How Common Is Urinary Incontinence After Childbirth?

Jun 6, 2018 at 12:30 p.m. ET
Image: Getty Images/Design: Allison Kahler/SheKnows
Nearly 50 percent of all women experience some level of urinary incontinence within the first year after giving birth, according to the Natural Childbirth Association (NCT). Those who had a vaginal birth were more likely to experience urinary incontinence postpartum compared to women who had C-sections.

And while stress urinary incontinence (SUI) was the most prevalent, according to a study published in Obstetrics & Gynecology, some women experience urge urinary incontinence (UUI) or the sudden and unstoppable loss of urine, meaning your sense of urgency is increased, according to the National Association for Continence.

All this is to say that when you have to go, you have to go.

Heather Cullnan, 32, has two children and experiences SUI, meaning she has bladder leakage mostly when she sneezes or coughs. “Luckily, it did not and does not impact my daily life,” Cullnan said.

In many cases, the resulting damage of childbirth repairs itself over time and women do not develop long-lasting incontinence. According to OBGYN UCLA Health, only about 5 percent of women who experience incontinence during pregnancy will still experience SUI a year after delivery.

But for those who do find themselves experiencing some bladder leakage during something as small as a laugh, cough or jumping jack, there are ways to strengthen your muscles in an attempt to gain more control over your pelvic floor.

“I started doing Pilates about one year after having my oldest,” Cullnan said. “This, along with exercises that help to repair diastasis recti [abdominal separation], incorporates kegel exercises. Pilates has taught me how important it is to strengthen your pelvic floor muscles.”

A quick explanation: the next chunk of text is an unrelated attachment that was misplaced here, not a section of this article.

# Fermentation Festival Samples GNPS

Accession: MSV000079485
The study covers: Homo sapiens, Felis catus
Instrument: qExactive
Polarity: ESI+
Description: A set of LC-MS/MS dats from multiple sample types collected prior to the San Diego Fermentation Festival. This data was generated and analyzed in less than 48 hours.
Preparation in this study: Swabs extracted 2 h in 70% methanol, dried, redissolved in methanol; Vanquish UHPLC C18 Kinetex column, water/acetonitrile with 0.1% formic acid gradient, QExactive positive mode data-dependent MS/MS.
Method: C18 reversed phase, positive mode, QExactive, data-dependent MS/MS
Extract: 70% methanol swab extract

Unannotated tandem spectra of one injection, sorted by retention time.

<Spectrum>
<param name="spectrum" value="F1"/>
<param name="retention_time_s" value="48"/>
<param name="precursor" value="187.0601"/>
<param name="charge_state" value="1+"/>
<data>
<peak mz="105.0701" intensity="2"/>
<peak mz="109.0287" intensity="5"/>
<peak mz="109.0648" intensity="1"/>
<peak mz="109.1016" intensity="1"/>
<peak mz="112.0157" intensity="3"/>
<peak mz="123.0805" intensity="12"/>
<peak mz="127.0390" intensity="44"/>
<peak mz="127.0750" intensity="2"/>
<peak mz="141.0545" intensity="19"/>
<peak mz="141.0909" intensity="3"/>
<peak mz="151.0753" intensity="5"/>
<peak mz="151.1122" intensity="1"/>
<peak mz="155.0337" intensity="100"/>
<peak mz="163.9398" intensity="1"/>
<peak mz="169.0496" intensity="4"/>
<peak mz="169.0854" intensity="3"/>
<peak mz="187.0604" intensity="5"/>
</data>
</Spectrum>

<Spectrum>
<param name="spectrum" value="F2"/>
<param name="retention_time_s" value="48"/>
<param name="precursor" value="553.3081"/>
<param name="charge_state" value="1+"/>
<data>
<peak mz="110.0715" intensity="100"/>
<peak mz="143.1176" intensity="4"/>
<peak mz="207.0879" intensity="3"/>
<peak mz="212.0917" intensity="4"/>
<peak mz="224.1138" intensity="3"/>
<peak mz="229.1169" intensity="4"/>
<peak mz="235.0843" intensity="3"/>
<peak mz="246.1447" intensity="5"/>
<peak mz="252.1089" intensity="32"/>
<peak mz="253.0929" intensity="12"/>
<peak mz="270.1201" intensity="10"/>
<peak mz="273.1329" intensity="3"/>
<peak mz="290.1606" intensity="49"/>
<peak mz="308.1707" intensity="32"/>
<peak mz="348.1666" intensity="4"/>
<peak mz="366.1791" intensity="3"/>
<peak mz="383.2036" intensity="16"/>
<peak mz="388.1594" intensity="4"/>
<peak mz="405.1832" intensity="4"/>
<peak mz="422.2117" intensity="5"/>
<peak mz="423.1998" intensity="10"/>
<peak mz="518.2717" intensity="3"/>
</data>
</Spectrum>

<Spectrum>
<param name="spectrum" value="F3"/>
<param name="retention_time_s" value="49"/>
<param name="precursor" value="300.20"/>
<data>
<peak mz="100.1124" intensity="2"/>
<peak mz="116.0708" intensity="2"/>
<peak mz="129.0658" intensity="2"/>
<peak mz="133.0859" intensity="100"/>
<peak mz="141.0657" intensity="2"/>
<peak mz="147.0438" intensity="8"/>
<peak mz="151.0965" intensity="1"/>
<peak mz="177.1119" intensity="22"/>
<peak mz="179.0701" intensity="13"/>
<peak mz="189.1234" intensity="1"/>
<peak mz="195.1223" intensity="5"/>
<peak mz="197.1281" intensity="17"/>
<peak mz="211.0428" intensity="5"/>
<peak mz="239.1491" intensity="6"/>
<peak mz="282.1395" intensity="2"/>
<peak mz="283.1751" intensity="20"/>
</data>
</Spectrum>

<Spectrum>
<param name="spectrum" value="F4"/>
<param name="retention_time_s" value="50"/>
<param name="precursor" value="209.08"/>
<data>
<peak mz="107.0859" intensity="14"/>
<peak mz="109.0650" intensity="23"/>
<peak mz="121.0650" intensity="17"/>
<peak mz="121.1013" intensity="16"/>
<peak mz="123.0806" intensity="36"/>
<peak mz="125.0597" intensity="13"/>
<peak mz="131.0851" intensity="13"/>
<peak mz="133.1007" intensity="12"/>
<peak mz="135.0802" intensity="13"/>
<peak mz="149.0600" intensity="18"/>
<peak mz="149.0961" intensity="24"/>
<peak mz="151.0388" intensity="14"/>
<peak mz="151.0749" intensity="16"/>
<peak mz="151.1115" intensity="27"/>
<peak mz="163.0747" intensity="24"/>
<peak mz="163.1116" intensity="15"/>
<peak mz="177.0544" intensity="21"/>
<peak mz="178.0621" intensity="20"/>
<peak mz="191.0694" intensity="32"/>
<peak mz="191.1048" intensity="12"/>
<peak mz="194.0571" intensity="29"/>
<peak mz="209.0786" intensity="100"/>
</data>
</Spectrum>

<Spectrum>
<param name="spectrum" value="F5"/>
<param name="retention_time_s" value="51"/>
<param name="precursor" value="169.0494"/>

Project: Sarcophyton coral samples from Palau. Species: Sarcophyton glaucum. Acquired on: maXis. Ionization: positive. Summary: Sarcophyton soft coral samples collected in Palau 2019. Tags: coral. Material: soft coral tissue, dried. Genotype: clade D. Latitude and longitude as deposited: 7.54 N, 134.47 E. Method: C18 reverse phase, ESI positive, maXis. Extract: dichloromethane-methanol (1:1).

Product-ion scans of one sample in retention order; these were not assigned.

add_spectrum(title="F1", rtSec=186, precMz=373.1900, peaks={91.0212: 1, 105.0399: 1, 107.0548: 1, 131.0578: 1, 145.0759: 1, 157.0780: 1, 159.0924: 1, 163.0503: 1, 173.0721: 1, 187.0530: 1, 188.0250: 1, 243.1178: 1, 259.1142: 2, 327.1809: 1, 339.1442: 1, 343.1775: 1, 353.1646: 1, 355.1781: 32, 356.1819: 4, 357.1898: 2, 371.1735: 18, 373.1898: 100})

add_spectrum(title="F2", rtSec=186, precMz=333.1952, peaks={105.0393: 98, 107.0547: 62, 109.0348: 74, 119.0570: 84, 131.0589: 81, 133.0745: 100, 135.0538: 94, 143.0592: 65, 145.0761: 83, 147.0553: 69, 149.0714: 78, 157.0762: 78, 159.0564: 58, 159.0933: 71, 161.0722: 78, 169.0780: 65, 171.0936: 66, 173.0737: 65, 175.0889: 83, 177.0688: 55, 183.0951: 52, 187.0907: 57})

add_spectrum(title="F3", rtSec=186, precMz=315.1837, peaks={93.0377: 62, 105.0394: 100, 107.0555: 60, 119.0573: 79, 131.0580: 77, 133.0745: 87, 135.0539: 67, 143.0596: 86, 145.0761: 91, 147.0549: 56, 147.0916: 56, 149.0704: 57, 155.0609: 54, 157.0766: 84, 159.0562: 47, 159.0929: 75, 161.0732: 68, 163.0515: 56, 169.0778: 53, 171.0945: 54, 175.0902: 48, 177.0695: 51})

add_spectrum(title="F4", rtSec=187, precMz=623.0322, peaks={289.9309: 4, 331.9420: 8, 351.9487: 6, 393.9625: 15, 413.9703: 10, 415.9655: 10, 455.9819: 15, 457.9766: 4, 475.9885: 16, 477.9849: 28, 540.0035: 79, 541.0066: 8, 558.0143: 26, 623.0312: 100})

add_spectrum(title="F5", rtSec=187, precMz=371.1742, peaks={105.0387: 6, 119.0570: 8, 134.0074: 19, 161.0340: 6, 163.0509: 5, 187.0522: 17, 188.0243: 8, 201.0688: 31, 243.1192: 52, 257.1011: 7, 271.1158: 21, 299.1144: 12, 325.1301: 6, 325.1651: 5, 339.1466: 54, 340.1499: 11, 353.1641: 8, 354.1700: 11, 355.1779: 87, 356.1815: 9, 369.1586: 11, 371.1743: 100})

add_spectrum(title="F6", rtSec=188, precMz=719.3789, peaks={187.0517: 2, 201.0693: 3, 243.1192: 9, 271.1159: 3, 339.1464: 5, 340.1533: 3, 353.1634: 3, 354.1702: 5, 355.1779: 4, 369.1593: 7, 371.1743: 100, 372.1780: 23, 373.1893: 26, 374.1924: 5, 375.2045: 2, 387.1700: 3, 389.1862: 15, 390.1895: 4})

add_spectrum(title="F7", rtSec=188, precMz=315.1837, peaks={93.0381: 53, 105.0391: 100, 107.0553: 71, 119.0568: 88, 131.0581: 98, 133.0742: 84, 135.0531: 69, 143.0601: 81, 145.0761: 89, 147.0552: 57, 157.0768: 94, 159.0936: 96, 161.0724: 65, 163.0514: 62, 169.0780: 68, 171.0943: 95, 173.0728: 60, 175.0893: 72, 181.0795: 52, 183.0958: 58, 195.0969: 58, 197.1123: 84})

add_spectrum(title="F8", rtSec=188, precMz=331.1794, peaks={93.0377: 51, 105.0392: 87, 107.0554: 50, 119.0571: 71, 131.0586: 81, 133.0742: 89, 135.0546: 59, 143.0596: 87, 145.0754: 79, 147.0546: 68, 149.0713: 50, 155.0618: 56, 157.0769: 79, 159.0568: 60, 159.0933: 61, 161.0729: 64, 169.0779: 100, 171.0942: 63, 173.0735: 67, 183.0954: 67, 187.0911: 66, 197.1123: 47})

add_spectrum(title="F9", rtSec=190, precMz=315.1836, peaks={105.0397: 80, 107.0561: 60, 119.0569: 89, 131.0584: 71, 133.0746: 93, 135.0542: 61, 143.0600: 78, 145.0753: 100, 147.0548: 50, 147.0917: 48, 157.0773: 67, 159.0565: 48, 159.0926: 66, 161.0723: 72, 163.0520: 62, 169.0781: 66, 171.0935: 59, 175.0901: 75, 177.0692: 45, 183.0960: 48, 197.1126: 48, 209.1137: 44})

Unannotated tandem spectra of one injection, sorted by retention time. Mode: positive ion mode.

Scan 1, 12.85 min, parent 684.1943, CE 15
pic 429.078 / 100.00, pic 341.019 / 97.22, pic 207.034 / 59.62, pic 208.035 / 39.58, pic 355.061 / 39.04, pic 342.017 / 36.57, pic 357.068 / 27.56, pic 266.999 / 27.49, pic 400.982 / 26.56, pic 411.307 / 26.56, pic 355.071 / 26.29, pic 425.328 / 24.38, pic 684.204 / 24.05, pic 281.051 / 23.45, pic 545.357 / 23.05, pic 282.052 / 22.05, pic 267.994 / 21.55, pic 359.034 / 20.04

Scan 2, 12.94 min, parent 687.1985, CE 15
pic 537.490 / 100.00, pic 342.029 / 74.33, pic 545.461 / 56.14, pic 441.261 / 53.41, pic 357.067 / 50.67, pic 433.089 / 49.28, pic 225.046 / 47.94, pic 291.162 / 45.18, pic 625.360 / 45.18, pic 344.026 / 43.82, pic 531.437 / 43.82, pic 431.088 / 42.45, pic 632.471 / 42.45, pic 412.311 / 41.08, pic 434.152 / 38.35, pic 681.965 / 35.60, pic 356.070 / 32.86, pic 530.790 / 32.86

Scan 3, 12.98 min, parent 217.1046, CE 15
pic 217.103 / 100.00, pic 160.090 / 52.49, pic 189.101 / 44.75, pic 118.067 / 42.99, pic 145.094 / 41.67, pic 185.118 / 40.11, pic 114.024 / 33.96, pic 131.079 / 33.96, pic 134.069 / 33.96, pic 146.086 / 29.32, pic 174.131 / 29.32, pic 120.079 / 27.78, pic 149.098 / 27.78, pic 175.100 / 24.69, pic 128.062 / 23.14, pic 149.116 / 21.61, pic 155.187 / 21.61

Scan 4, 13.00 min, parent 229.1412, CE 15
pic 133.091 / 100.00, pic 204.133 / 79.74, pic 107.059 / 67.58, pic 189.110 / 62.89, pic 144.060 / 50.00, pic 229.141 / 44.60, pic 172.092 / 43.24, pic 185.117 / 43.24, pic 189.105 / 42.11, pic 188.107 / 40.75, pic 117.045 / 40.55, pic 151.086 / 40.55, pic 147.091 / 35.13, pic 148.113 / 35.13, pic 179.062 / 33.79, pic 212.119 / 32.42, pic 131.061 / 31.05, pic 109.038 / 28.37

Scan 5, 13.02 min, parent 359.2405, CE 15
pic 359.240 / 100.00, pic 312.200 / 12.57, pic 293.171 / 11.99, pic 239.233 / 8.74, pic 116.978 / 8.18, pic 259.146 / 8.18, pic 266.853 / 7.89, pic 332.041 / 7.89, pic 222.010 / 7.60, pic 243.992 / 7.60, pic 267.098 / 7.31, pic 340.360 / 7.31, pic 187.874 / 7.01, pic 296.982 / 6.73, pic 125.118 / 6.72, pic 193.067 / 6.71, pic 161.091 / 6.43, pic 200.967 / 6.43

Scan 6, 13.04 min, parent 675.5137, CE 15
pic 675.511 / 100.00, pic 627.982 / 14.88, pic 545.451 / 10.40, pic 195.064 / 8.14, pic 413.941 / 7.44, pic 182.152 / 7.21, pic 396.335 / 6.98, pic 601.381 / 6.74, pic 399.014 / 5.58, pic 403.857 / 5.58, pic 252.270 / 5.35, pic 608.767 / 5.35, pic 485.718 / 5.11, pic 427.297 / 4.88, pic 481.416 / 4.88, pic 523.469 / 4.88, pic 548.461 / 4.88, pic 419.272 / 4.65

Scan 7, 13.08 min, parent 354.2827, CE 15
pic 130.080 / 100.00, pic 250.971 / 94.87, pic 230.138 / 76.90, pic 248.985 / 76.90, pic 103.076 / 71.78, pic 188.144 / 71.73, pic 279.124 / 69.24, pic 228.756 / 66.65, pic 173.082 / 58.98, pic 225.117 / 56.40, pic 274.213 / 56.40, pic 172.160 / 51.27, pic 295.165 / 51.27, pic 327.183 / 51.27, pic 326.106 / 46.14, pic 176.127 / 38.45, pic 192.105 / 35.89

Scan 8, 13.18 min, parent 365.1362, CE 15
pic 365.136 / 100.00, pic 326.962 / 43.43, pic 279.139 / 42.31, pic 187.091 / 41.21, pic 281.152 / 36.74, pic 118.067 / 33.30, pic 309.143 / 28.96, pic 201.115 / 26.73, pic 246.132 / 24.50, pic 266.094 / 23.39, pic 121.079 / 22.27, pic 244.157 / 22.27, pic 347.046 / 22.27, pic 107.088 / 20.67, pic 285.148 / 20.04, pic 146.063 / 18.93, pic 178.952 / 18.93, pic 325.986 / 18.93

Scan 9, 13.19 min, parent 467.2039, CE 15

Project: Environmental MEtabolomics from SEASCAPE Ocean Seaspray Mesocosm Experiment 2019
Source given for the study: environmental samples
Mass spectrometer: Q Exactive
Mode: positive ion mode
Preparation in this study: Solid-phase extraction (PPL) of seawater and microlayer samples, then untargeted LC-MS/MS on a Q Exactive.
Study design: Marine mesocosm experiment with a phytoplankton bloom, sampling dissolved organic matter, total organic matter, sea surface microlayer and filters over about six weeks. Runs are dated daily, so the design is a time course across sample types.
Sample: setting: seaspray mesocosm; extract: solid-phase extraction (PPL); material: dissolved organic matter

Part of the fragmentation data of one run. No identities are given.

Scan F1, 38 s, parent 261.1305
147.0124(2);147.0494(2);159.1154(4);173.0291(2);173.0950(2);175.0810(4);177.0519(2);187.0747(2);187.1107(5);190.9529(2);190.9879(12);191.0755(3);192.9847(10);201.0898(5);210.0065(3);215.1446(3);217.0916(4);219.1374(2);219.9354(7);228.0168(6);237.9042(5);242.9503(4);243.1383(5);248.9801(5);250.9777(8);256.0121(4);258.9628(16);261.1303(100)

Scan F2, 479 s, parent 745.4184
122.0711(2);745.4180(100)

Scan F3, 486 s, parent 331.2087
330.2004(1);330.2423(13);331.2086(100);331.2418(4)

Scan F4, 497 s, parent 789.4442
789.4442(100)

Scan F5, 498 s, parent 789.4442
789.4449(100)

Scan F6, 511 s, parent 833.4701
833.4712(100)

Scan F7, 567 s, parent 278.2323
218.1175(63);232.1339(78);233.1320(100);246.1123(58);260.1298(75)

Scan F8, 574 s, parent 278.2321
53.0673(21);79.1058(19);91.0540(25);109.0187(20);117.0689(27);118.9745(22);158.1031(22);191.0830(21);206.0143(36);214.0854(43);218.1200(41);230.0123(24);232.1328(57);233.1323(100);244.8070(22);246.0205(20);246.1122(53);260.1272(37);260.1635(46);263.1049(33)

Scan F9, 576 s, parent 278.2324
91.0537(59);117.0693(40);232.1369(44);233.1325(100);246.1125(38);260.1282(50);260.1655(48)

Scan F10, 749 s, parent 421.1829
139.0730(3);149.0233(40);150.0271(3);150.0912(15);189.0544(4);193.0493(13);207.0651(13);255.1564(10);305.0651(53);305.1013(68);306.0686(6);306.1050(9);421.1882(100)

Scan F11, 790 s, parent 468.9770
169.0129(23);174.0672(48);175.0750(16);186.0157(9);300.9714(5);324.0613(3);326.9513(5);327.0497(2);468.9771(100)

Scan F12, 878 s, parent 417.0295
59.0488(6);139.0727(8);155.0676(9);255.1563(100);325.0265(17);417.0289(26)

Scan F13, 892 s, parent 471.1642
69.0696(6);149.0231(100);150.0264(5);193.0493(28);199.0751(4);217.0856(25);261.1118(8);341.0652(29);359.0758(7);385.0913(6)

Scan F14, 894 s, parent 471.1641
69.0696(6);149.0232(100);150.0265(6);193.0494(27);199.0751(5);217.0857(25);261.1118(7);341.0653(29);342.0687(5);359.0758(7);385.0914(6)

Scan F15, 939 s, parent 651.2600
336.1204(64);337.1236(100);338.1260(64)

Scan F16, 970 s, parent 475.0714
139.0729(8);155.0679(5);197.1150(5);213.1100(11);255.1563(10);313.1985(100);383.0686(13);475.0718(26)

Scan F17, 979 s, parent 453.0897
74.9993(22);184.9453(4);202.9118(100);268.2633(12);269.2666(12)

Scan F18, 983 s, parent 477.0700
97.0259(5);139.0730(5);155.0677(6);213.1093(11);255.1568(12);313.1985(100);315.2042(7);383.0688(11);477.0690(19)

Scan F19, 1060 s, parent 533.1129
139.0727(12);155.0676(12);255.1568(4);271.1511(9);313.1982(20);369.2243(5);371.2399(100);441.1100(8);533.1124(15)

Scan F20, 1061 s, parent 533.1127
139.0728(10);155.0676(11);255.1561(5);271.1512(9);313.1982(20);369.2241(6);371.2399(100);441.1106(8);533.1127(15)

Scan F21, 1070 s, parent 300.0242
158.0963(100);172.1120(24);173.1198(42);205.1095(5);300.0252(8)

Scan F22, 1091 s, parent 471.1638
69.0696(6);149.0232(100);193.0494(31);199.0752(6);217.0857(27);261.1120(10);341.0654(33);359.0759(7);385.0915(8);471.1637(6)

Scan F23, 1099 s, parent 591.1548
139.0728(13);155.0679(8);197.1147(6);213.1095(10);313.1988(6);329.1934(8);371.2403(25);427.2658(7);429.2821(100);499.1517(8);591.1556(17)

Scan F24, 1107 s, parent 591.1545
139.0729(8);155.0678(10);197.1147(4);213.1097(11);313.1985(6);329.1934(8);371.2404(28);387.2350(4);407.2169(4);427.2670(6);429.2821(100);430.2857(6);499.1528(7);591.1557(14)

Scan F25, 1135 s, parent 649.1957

The most common cause of urinary incontinence related to pregnancy is weak pelvic floor muscles — the muscles that span the bottom of the pelvis and support the uterus and help control the bladder and bowel, according to the NCT. So, doing exercises like kegels during pregnancy can help strengthen those very muscles and has been shown to decrease incontinence during pregnancy and right after delivery, according to OBGYN UCLA Health.

When it comes to urinary incontinence and pregnancy, it is important to talk to your doctor. Everyone’s body is different and needs specific care. There are plenty of ways to manage postpartum UI, from exercises to absorbent products to elective surgery. In order to understand what is best for you, ask questions, gather knowledge and talk with other women about their experiences.

“I wish more women would share their experiences,” Cullnan said. “Having this information prior to delivery would have been very beneficial to me in getting my body back in shape. I have much less back pain or bladder leakage because of pelvic floor exercises than I did prior.”

This post is sponsored by Stayfree.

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